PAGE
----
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Tuesday, August 21, 2018, 10:57
HK police urged to arrest separatist Andy Chan
By Kathy Zhang
Tuesday, August 21, 2018, 10:57 By Kathy Zhang


A local group opposed to the advocacy of Hong Kong independence petitioned the city’s police on Monday to arrest separatism activist Andy Chan Ho-tin and summon the president of the city’s Foreign Correspondents’ Club to assist in the investigation.

The group’s convener, Wong Yan-cheung, said Chan’s advocacy and acts violated Article 1 of the Basic Law

Some 30 members of the group rallied in front of Police Headquarters in Admiralty.

The group’s convener, Wong Yan-cheung, said Chan’s advocacy and acts violated Article 1 of the Basic Law, which clearly stipulates that the Hong Kong Special Administrative Region is an inalienable part of the People's Republic of China.

Chan, the founder of Hong Kong National Party, delivered a speech on Hong Kong independence at the FCC in Central on Aug 14. HKNP is the city’s only political group which explicitly advocates Hong Kong independence.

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Chan also violated Section 9 and 10 of the Crimes Ordinance, Wong argued. Those sections prohibit acts intended to bring hatred to or excite disaffection against the central government's dominions or against the SAR government.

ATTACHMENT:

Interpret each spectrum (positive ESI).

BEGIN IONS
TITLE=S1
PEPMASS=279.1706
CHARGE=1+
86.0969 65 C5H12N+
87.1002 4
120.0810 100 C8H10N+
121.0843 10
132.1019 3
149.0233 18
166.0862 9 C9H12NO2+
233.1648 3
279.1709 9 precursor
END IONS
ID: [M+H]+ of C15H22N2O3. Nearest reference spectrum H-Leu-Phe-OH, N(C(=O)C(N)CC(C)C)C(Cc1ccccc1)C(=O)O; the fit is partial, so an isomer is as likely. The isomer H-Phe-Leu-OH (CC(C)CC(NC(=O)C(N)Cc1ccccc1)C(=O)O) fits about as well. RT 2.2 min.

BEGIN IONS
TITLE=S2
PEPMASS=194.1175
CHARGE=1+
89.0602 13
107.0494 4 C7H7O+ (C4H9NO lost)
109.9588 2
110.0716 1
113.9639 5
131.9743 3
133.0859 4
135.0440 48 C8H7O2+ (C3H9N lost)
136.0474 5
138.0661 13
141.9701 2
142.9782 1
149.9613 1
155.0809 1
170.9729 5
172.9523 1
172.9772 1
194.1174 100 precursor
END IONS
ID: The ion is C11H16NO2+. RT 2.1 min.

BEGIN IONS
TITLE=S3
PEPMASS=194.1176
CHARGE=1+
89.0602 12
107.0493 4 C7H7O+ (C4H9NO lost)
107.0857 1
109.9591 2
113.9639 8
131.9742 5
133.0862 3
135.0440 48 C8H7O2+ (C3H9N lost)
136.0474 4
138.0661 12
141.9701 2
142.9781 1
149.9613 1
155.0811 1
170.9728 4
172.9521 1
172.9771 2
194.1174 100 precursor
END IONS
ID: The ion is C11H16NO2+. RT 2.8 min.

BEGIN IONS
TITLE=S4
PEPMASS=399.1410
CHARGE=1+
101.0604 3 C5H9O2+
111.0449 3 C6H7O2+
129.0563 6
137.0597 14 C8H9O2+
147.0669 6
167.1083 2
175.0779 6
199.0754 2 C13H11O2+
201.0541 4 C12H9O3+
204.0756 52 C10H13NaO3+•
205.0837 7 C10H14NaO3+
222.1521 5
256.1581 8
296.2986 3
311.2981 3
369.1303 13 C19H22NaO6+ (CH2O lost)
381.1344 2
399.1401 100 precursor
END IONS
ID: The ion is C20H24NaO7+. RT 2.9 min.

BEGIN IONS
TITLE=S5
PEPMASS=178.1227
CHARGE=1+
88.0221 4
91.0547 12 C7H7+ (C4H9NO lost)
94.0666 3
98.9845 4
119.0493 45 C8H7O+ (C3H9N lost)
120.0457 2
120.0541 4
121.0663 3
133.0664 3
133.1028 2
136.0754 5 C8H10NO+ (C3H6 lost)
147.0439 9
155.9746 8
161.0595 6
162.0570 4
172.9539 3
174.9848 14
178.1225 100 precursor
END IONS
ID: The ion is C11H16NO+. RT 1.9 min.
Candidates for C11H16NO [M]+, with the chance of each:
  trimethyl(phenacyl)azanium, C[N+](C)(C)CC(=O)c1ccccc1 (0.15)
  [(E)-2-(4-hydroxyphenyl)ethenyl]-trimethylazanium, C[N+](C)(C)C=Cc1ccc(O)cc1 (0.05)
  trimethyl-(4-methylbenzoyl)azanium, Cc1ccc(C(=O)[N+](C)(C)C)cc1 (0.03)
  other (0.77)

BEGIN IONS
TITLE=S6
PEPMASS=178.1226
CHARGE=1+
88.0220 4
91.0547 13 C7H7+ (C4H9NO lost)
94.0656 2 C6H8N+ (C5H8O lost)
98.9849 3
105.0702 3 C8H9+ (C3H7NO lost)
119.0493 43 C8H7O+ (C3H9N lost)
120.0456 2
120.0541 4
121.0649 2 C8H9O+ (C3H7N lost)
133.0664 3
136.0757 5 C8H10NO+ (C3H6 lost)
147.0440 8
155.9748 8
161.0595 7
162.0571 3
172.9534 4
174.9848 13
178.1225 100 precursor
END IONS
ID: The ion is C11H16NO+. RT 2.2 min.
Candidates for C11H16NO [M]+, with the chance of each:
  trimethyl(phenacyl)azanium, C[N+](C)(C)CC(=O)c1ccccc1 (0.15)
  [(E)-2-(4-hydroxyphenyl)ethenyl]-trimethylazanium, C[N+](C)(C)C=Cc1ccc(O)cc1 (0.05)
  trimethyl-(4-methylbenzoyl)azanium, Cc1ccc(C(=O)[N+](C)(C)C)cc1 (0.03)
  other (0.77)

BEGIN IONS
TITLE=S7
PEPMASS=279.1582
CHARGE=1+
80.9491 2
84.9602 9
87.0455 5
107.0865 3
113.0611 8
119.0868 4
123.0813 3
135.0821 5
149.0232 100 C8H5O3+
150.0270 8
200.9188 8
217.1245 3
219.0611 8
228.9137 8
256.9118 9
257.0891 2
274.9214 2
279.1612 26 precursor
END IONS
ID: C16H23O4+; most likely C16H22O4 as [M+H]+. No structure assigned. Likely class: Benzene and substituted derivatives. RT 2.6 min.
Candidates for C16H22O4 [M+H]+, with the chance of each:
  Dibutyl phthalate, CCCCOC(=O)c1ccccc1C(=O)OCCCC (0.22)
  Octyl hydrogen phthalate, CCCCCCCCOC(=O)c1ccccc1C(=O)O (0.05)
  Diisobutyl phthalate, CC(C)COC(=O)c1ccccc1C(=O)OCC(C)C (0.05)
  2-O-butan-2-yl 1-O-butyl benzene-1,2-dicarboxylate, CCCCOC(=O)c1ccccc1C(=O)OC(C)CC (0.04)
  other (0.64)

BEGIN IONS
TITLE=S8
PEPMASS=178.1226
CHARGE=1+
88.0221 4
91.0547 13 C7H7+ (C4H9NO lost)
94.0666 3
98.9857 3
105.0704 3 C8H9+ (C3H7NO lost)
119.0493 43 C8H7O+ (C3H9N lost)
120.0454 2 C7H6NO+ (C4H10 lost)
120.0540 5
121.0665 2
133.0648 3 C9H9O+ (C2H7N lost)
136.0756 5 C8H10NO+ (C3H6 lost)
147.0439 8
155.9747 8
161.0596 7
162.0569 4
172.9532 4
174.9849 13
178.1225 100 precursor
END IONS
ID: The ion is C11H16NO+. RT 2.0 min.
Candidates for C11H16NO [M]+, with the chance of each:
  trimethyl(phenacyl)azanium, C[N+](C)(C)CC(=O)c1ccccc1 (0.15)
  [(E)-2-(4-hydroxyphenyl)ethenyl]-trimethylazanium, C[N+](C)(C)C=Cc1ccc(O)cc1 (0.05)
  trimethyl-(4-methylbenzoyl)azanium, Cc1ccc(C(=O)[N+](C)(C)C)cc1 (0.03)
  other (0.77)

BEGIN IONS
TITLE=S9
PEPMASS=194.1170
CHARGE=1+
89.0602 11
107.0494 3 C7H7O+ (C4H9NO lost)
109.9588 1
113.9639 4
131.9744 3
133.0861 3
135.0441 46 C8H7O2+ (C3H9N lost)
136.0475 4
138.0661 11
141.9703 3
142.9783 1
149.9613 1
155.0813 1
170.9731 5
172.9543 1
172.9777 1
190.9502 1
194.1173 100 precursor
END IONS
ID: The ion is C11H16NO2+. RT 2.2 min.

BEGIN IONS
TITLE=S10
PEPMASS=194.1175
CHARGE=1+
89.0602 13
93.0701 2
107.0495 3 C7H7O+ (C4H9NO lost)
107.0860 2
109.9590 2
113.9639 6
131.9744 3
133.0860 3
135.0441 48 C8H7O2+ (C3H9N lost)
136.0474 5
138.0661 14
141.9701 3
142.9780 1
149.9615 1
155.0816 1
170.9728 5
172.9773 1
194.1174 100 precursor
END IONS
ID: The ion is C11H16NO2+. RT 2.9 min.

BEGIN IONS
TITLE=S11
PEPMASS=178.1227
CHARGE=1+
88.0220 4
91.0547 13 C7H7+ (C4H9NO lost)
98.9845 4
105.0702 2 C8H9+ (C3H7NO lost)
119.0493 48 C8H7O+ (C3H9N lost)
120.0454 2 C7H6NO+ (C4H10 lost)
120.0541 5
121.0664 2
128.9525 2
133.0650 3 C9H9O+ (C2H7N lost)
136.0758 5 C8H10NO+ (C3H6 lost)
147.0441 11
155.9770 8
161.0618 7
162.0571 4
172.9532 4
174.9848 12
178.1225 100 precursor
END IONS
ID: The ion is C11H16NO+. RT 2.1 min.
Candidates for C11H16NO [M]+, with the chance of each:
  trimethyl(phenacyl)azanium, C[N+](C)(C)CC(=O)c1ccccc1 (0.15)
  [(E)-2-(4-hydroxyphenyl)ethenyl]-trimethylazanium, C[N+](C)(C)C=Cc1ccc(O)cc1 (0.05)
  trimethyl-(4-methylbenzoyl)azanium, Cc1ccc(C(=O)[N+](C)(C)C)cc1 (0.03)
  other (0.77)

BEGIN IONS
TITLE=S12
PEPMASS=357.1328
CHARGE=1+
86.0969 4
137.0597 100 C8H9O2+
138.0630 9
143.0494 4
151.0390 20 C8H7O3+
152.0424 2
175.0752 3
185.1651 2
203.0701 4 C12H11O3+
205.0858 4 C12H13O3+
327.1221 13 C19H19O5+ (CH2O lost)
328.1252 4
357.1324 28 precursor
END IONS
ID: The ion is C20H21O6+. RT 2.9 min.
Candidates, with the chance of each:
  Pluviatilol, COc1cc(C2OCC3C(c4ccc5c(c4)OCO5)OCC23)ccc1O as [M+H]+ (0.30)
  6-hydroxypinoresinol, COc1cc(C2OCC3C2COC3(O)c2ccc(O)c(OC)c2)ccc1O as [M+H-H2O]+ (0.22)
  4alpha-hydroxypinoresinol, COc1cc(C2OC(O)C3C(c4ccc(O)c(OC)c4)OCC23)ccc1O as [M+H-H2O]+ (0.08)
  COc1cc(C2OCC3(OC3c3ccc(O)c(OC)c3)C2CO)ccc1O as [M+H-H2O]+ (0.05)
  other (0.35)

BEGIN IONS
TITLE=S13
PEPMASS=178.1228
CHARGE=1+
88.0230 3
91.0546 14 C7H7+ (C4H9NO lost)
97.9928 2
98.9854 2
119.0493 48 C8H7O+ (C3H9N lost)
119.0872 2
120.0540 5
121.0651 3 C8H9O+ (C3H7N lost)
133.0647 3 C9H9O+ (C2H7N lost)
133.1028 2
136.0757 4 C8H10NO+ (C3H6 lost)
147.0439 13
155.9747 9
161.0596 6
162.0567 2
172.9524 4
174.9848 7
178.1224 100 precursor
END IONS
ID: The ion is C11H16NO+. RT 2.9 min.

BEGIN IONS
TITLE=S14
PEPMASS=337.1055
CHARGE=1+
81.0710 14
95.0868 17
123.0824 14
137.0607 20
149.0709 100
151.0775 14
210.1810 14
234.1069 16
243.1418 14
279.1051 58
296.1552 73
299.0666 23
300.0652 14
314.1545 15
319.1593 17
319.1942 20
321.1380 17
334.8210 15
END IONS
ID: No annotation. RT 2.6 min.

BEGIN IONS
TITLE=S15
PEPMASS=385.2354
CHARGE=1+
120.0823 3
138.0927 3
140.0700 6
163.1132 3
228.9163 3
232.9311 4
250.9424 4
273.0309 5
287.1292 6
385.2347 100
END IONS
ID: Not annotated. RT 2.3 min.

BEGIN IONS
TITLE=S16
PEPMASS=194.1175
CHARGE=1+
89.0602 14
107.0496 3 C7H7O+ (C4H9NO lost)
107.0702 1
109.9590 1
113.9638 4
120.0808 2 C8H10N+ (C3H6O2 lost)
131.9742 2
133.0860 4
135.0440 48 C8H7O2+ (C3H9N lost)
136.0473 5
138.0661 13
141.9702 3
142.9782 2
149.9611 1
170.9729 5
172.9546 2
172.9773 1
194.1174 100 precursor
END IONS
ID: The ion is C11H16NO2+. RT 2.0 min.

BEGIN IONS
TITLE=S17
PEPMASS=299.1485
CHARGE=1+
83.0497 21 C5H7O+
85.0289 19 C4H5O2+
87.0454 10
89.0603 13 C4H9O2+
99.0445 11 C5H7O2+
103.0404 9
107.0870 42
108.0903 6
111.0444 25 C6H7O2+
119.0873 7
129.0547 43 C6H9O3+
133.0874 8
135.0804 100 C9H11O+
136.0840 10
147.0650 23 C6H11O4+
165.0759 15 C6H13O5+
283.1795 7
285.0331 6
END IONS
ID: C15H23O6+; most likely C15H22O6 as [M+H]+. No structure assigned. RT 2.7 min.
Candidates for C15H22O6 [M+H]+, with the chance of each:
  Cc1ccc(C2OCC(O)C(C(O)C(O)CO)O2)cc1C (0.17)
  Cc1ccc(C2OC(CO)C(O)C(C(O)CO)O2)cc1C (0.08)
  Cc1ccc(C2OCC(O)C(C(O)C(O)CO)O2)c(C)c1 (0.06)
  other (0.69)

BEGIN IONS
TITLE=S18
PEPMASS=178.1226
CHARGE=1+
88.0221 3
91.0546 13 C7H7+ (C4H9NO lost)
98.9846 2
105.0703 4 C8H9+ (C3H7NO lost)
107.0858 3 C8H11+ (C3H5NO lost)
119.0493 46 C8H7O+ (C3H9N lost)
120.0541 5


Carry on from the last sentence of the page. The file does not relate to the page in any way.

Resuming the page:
According to Section 10, any person who prints, publishes, sells, offers for sale, distributes, displays or reproduces any seditious publication shall be guilty of an offense and shall be liable for a first offense to a fine of HK$5,000 and to imprisonment for two years, and for a subsequent offense to imprisonment for three years.

Wong said the action requested of the police would have a deterrent effect on some external forces which have disrupted Hong Kong’s stability and prosperity.

Two days before the group’s request, Chan issued an open letter to US President Donald Trump to call for a revocation of the World Trade Organization memberships of Hong Kong and the Chinese mainland.

Chan also urged Trump to suspend Hong Kong’s differential treatment from the Chinese mainland under the US-Hong Kong Policy Act.

Disagreeing with Chan, the Chinese Manufacturers’ Association of Hong Kong, in a statement issued on Monday, said it “deeply regretted” Chan’s action.

The association said Chan’s “unreasonable” and “ridiculous” requests betrayed Hong Kong’s interests, posed threats to the city’s economy and encouraged external forces to intervene internal affairs.

As trade and logistics are pillar industries of Hong Kong, the city’s exclusion from the WTO would have serious consequences, the association noted.

Political heavyweights also joined in the condemnation. Maria Tam Wai-chu, deputy director of the Hong Kong SAR Basic Law Committee, said Chan’s letter to Trump “has gone too far”.

Tam said Chan’s request severely harms Hong Kong’s interests. She cautioned that according to world history, political movements with foreign intervention ended up with unfavorable results.

Moreover, Chan’s letter provides further justification for the city’s Security Bureau to ban his group in accordance with the Societies Ordinance, Tam said.

READ MORE: Lawmakers demand SAR govt block secessionist platforms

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